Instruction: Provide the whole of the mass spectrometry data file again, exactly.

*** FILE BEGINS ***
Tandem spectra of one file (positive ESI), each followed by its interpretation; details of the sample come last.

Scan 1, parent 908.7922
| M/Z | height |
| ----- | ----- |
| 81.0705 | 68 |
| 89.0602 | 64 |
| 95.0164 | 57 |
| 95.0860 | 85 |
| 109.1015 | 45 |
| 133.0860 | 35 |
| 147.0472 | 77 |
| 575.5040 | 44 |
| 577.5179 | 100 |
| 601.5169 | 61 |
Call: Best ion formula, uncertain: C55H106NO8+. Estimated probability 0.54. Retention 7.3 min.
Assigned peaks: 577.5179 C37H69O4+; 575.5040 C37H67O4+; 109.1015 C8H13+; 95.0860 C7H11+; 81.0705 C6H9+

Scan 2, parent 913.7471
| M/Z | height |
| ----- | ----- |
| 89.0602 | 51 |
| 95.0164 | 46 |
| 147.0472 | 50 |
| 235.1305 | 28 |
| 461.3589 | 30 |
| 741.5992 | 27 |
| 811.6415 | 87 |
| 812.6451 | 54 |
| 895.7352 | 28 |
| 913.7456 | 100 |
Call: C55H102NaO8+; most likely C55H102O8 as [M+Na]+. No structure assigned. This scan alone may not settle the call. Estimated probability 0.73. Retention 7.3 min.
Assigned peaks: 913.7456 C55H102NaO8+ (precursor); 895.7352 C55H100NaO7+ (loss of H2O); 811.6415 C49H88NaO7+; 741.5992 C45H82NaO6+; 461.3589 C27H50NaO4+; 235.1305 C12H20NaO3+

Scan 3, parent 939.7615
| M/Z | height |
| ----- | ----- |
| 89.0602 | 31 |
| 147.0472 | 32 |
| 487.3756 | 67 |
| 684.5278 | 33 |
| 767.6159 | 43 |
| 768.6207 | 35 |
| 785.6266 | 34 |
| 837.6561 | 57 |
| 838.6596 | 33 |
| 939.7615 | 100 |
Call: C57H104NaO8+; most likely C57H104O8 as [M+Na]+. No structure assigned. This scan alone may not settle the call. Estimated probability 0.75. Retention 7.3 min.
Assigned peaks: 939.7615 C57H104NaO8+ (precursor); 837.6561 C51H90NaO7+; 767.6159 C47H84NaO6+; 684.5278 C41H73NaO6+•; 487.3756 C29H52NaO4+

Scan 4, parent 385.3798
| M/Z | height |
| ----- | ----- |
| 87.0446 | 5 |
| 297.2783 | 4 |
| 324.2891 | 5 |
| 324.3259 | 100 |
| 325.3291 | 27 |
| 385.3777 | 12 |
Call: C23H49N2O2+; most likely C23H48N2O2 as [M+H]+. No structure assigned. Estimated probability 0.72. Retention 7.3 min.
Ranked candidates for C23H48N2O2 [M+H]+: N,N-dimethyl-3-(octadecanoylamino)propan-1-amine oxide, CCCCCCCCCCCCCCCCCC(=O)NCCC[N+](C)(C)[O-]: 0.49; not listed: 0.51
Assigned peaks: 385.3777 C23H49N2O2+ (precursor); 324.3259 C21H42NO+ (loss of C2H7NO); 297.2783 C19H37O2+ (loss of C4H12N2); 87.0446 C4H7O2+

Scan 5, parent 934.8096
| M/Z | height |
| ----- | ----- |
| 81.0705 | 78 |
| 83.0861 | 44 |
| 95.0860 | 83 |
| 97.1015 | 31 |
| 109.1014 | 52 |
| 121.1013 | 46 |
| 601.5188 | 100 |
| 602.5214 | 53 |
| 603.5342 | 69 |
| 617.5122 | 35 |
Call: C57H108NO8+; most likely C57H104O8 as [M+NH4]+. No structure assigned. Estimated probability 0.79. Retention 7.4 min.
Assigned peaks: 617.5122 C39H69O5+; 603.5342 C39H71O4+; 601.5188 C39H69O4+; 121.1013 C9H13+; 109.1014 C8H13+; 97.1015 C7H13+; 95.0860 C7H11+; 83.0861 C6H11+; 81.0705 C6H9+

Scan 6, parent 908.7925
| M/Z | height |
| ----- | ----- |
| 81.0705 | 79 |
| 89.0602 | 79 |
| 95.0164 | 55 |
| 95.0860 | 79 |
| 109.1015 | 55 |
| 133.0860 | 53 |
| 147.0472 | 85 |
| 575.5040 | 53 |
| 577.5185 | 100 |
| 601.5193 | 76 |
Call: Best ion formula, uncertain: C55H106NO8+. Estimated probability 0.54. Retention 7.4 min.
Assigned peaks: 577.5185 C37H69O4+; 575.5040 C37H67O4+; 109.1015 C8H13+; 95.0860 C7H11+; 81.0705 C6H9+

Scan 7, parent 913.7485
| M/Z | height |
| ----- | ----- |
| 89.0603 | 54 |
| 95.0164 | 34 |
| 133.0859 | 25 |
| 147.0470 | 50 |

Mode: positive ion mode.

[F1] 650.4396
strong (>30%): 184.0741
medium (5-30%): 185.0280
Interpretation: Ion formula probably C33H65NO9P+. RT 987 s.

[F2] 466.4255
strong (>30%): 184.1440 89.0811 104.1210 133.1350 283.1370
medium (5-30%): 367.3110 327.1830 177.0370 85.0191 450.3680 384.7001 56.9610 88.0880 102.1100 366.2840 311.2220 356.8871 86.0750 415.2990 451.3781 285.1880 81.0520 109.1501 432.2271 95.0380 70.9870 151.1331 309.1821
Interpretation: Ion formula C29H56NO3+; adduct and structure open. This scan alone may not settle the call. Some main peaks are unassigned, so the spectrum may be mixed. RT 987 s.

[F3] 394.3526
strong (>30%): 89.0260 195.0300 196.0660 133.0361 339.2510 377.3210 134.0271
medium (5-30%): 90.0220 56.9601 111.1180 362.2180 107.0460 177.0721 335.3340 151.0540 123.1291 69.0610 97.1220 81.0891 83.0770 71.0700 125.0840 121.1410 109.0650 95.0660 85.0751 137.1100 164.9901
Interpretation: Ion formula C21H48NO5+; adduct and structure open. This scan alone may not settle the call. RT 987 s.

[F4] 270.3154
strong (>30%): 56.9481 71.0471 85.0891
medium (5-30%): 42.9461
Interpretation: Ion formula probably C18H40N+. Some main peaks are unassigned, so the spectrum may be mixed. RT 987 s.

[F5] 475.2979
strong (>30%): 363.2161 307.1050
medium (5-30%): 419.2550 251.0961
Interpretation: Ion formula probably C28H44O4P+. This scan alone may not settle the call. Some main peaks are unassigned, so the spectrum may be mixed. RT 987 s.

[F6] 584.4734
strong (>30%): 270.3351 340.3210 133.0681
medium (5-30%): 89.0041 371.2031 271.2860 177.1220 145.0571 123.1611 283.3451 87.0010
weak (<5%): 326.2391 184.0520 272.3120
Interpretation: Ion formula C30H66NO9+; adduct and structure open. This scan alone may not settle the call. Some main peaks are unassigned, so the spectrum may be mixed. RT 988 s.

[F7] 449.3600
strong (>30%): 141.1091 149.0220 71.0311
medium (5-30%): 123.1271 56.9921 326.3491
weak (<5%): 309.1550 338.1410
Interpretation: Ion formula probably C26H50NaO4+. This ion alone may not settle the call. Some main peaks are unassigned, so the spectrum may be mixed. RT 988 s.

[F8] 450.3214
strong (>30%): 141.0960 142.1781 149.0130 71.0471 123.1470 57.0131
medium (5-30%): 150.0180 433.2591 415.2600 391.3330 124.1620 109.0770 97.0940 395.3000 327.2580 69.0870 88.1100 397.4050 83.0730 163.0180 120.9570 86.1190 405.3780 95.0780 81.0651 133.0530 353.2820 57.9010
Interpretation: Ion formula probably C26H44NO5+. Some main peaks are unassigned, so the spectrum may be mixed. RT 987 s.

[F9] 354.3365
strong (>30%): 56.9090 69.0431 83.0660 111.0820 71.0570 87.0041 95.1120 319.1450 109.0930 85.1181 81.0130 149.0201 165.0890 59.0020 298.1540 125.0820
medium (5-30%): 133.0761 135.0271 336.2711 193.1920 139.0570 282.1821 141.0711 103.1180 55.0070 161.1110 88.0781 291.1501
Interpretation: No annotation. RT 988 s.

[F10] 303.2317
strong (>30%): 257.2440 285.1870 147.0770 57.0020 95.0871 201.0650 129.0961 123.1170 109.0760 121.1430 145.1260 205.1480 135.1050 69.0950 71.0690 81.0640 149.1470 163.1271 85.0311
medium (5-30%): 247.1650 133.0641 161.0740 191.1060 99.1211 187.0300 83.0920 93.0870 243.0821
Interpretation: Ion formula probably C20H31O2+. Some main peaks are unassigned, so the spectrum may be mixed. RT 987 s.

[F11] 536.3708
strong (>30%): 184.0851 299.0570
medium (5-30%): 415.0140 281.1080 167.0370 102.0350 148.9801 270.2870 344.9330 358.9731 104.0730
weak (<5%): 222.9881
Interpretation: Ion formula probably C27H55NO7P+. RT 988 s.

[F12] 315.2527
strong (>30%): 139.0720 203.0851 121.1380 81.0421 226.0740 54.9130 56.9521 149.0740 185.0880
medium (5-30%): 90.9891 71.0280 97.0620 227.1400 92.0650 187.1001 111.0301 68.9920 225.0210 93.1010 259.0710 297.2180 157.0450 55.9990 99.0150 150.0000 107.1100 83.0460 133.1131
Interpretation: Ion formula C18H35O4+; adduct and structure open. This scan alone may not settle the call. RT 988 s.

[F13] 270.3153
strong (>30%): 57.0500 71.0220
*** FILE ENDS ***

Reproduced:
Tandem spectra of one file (positive ESI), each followed by its interpretation; details of the sample come last.

Scan 1, parent 908.7922
| M/Z | height |
| ----- | ----- |
| 81.0705 | 68 |
| 89.0602 | 64 |
| 95.0164 | 57 |
| 95.0860 | 85 |
| 109.1015 | 45 |
| 133.0860 | 35 |
| 147.0472 | 77 |
| 575.5040 | 44 |
| 577.5179 | 100 |
| 601.5169 | 61 |
Call: Best ion formula, uncertain: C55H106NO8+. Estimated probability 0.54. Retention 7.3 min.
Assigned peaks: 577.5179 C37H69O4+; 575.5040 C37H67O4+; 109.1015 C8H13+; 95.0860 C7H11+; 81.0705 C6H9+

Scan 2, parent 913.7471
| M/Z | height |
| ----- | ----- |
| 89.0602 | 51 |
| 95.0164 | 46 |
| 147.0472 | 50 |
| 235.1305 | 28 |
| 461.3589 | 30 |
| 741.5992 | 27 |
| 811.6415 | 87 |
| 812.6451 | 54 |
| 895.7352 | 28 |
| 913.7456 | 100 |
Call: C55H102NaO8+; most likely C55H102O8 as [M+Na]+. No structure assigned. This scan alone may not settle the call. Estimated probability 0.73. Retention 7.3 min.
Assigned peaks: 913.7456 C55H102NaO8+ (precursor); 895.7352 C55H100NaO7+ (loss of H2O); 811.6415 C49H88NaO7+; 741.5992 C45H82NaO6+; 461.3589 C27H50NaO4+; 235.1305 C12H20NaO3+

Scan 3, parent 939.7615
| M/Z | height |
| ----- | ----- |
| 89.0602 | 31 |
| 147.0472 | 32 |
| 487.3756 | 67 |
| 684.5278 | 33 |
| 767.6159 | 43 |
| 768.6207 | 35 |
| 785.6266 | 34 |
| 837.6561 | 57 |
| 838.6596 | 33 |
| 939.7615 | 100 |
Call: C57H104NaO8+; most likely C57H104O8 as [M+Na]+. No structure assigned. This scan alone may not settle the call. Estimated probability 0.75. Retention 7.3 min.
Assigned peaks: 939.7615 C57H104NaO8+ (precursor); 837.6561 C51H90NaO7+; 767.6159 C47H84NaO6+; 684.5278 C41H73NaO6+•; 487.3756 C29H52NaO4+

Scan 4, parent 385.3798
| M/Z | height |
| ----- | ----- |
| 87.0446 | 5 |
| 297.2783 | 4 |
| 324.2891 | 5 |
| 324.3259 | 100 |
| 325.3291 | 27 |
| 385.3777 | 12 |
Call: C23H49N2O2+; most likely C23H48N2O2 as [M+H]+. No structure assigned. Estimated probability 0.72. Retention 7.3 min.
Ranked candidates for C23H48N2O2 [M+H]+: N,N-dimethyl-3-(octadecanoylamino)propan-1-amine oxide, CCCCCCCCCCCCCCCCCC(=O)NCCC[N+](C)(C)[O-]: 0.49; not listed: 0.51
Assigned peaks: 385.3777 C23H49N2O2+ (precursor); 324.3259 C21H42NO+ (loss of C2H7NO); 297.2783 C19H37O2+ (loss of C4H12N2); 87.0446 C4H7O2+

Scan 5, parent 934.8096
| M/Z | height |
| ----- | ----- |
| 81.0705 | 78 |
| 83.0861 | 44 |
| 95.0860 | 83 |
| 97.1015 | 31 |
| 109.1014 | 52 |
| 121.1013 | 46 |
| 601.5188 | 100 |
| 602.5214 | 53 |
| 603.5342 | 69 |
| 617.5122 | 35 |
Call: C57H108NO8+; most likely C57H104O8 as [M+NH4]+. No structure assigned. Estimated probability 0.79. Retention 7.4 min.
Assigned peaks: 617.5122 C39H69O5+; 603.5342 C39H71O4+; 601.5188 C39H69O4+; 121.1013 C9H13+; 109.1014 C8H13+; 97.1015 C7H13+; 95.0860 C7H11+; 83.0861 C6H11+; 81.0705 C6H9+

Scan 6, parent 908.7925
| M/Z | height |
| ----- | ----- |
| 81.0705 | 79 |
| 89.0602 | 79 |
| 95.0164 | 55 |
| 95.0860 | 79 |
| 109.1015 | 55 |
| 133.0860 | 53 |
| 147.0472 | 85 |
| 575.5040 | 53 |
| 577.5185 | 100 |
| 601.5193 | 76 |
Call: Best ion formula, uncertain: C55H106NO8+. Estimated probability 0.54. Retention 7.4 min.
Assigned peaks: 577.5185 C37H69O4+; 575.5040 C37H67O4+; 109.1015 C8H13+; 95.0860 C7H11+; 81.0705 C6H9+

Scan 7, parent 913.7485
| M/Z | height |
| ----- | ----- |
| 89.0603 | 54 |
| 95.0164 | 34 |
| 133.0859 | 25 |
| 147.0470 | 50 |

Mode: positive ion mode.

[F1] 650.4396
strong (>30%): 184.0741
medium (5-30%): 185.0280
Interpretation: Ion formula probably C33H65NO9P+. RT 987 s.

[F2] 466.4255
strong (>30%): 184.1440 89.0811 104.1210 133.1350 283.1370
medium (5-30%): 367.3110 327.1830 177.0370 85.0191 450.3680 384.7001 56.9610 88.0880 102.1100 366.2840 311.2220 356.8871 86.0750 415.2990 451.3781 285.1880 81.0520 109.1501 432.2271 95.0380 70.9870 151.1331 309.1821
Interpretation: Ion formula C29H56NO3+; adduct and structure open. This scan alone may not settle the call. Some main peaks are unassigned, so the spectrum may be mixed. RT 987 s.

[F3] 394.3526
strong (>30%): 89.0260 195.0300 196.0660 133.0361 339.2510 377.3210 134.0271
medium (5-30%): 90.0220 56.9601 111.1180 362.2180 107.0460 177.0721 335.3340 151.0540 123.1291 69.0610 97.1220 81.0891 83.0770 71.0700 125.0840 121.1410 109.0650 95.0660 85.0751 137.1100 164.9901
Interpretation: Ion formula C21H48NO5+; adduct and structure open. This scan alone may not settle the call. RT 987 s.

[F4] 270.3154
strong (>30%): 56.9481 71.0471 85.0891
medium (5-30%): 42.9461
Interpretation: Ion formula probably C18H40N+. Some main peaks are unassigned, so the spectrum may be mixed. RT 987 s.

[F5] 475.2979
strong (>30%): 363.2161 307.1050
medium (5-30%): 419.2550 251.0961
Interpretation: Ion formula probably C28H44O4P+. This scan alone may not settle the call. Some main peaks are unassigned, so the spectrum may be mixed. RT 987 s.

[F6] 584.4734
strong (>30%): 270.3351 340.3210 133.0681
medium (5-30%): 89.0041 371.2031 271.2860 177.1220 145.0571 123.1611 283.3451 87.0010
weak (<5%): 326.2391 184.0520 272.3120
Interpretation: Ion formula C30H66NO9+; adduct and structure open. This scan alone may not settle the call. Some main peaks are unassigned, so the spectrum may be mixed. RT 988 s.

[F7] 449.3600
strong (>30%): 141.1091 149.0220 71.0311
medium (5-30%): 123.1271 56.9921 326.3491
weak (<5%): 309.1550 338.1410
Interpretation: Ion formula probably C26H50NaO4+. This ion alone may not settle the call. Some main peaks are unassigned, so the spectrum may be mixed. RT 988 s.

[F8] 450.3214
strong (>30%): 141.0960 142.1781 149.0130 71.0471 123.1470 57.0131
medium (5-30%): 150.0180 433.2591 415.2600 391.3330 124.1620 109.0770 97.0940 395.3000 327.2580 69.0870 88.1100 397.4050 83.0730 163.0180 120.9570 86.1190 405.3780 95.0780 81.0651 133.0530 353.2820 57.9010
Interpretation: Ion formula probably C26H44NO5+. Some main peaks are unassigned, so the spectrum may be mixed. RT 987 s.

[F9] 354.3365
strong (>30%): 56.9090 69.0431 83.0660 111.0820 71.0570 87.0041 95.1120 319.1450 109.0930 85.1181 81.0130 149.0201 165.0890 59.0020 298.1540 125.0820
medium (5-30%): 133.0761 135.0271 336.2711 193.1920 139.0570 282.1821 141.0711 103.1180 55.0070 161.1110 88.0781 291.1501
Interpretation: No annotation. RT 988 s.

[F10] 303.2317
strong (>30%): 257.2440 285.1870 147.0770 57.0020 95.0871 201.0650 129.0961 123.1170 109.0760 121.1430 145.1260 205.1480 135.1050 69.0950 71.0690 81.0640 149.1470 163.1271 85.0311
medium (5-30%): 247.1650 133.0641 161.0740 191.1060 99.1211 187.0300 83.0920 93.0870 243.0821
Interpretation: Ion formula probably C20H31O2+. Some main peaks are unassigned, so the spectrum may be mixed. RT 987 s.

[F11] 536.3708
strong (>30%): 184.0851 299.0570
medium (5-30%): 415.0140 281.1080 167.0370 102.0350 148.9801 270.2870 344.9330 358.9731 104.0730
weak (<5%): 222.9881
Interpretation: Ion formula probably C27H55NO7P+. RT 988 s.

[F12] 315.2527
strong (>30%): 139.0720 203.0851 121.1380 81.0421 226.0740 54.9130 56.9521 149.0740 185.0880
medium (5-30%): 90.9891 71.0280 97.0620 227.1400 92.0650 187.1001 111.0301 68.9920 225.0210 93.1010 259.0710 297.2180 157.0450 55.9990 99.0150 150.0000 107.1100 83.0460 133.1131
Interpretation: Ion formula C18H35O4+; adduct and structure open. This scan alone may not settle the call. RT 988 s.

[F13] 270.3153
strong (>30%): 57.0500 71.0220